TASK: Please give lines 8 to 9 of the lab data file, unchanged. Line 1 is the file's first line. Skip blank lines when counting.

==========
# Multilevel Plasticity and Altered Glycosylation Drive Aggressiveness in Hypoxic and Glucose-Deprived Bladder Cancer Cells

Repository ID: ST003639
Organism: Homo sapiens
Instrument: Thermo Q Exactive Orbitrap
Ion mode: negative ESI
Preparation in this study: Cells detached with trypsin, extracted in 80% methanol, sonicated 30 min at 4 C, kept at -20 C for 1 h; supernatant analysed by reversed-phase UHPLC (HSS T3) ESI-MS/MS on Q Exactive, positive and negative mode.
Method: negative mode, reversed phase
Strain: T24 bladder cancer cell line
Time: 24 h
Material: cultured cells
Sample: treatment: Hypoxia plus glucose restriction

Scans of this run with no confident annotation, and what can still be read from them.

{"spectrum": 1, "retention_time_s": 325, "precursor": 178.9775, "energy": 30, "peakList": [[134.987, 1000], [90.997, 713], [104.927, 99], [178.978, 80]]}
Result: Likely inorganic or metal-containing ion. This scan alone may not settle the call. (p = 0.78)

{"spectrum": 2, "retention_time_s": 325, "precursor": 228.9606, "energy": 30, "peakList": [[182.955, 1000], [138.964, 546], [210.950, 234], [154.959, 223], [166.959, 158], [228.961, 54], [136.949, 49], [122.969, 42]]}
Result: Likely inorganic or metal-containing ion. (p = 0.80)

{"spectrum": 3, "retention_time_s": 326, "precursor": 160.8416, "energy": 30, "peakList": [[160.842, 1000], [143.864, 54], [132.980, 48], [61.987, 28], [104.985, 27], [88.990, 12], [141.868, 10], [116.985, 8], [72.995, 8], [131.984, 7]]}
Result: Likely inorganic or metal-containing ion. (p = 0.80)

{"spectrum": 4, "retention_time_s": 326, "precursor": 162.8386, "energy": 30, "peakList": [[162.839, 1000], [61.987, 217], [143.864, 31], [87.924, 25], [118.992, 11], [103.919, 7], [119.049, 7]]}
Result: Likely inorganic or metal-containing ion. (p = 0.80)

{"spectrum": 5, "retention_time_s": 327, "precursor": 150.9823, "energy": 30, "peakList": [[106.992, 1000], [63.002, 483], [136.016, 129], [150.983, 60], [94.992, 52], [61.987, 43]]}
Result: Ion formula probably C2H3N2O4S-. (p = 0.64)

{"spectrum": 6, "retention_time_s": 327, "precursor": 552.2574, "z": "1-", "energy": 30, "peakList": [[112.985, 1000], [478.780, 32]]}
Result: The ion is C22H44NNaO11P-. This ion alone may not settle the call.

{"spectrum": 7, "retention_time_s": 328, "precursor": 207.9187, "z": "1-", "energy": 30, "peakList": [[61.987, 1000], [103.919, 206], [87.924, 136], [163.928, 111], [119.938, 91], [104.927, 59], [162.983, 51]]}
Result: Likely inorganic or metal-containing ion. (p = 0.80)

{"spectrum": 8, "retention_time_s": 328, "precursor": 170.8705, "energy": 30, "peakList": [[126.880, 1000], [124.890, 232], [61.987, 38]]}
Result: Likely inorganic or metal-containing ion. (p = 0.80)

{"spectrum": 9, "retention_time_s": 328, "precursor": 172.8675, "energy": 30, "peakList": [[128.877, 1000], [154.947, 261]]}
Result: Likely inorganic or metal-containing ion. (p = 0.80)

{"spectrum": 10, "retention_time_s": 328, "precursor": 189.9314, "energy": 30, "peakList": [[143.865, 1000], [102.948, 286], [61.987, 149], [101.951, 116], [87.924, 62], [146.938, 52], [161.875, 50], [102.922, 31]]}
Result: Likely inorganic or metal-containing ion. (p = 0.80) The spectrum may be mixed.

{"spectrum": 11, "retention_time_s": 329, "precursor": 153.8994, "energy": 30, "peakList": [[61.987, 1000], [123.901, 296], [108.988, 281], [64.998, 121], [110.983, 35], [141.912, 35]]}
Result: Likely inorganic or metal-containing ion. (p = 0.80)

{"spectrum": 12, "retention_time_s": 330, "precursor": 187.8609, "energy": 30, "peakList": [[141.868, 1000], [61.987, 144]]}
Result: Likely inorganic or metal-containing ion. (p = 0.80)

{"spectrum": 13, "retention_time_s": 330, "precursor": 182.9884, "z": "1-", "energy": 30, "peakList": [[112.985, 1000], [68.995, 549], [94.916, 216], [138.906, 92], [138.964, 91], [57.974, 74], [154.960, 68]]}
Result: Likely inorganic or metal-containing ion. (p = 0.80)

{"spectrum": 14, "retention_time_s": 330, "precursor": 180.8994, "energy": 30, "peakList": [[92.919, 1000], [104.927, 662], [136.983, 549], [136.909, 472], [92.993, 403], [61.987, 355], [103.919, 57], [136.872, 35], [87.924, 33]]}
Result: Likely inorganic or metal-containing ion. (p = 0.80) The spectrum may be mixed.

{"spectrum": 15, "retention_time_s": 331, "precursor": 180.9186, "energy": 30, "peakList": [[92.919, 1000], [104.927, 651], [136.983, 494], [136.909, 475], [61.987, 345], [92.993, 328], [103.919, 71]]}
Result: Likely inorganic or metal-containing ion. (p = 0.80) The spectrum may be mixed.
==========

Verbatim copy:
Strain: T24 bladder cancer cell line
Time: 24 h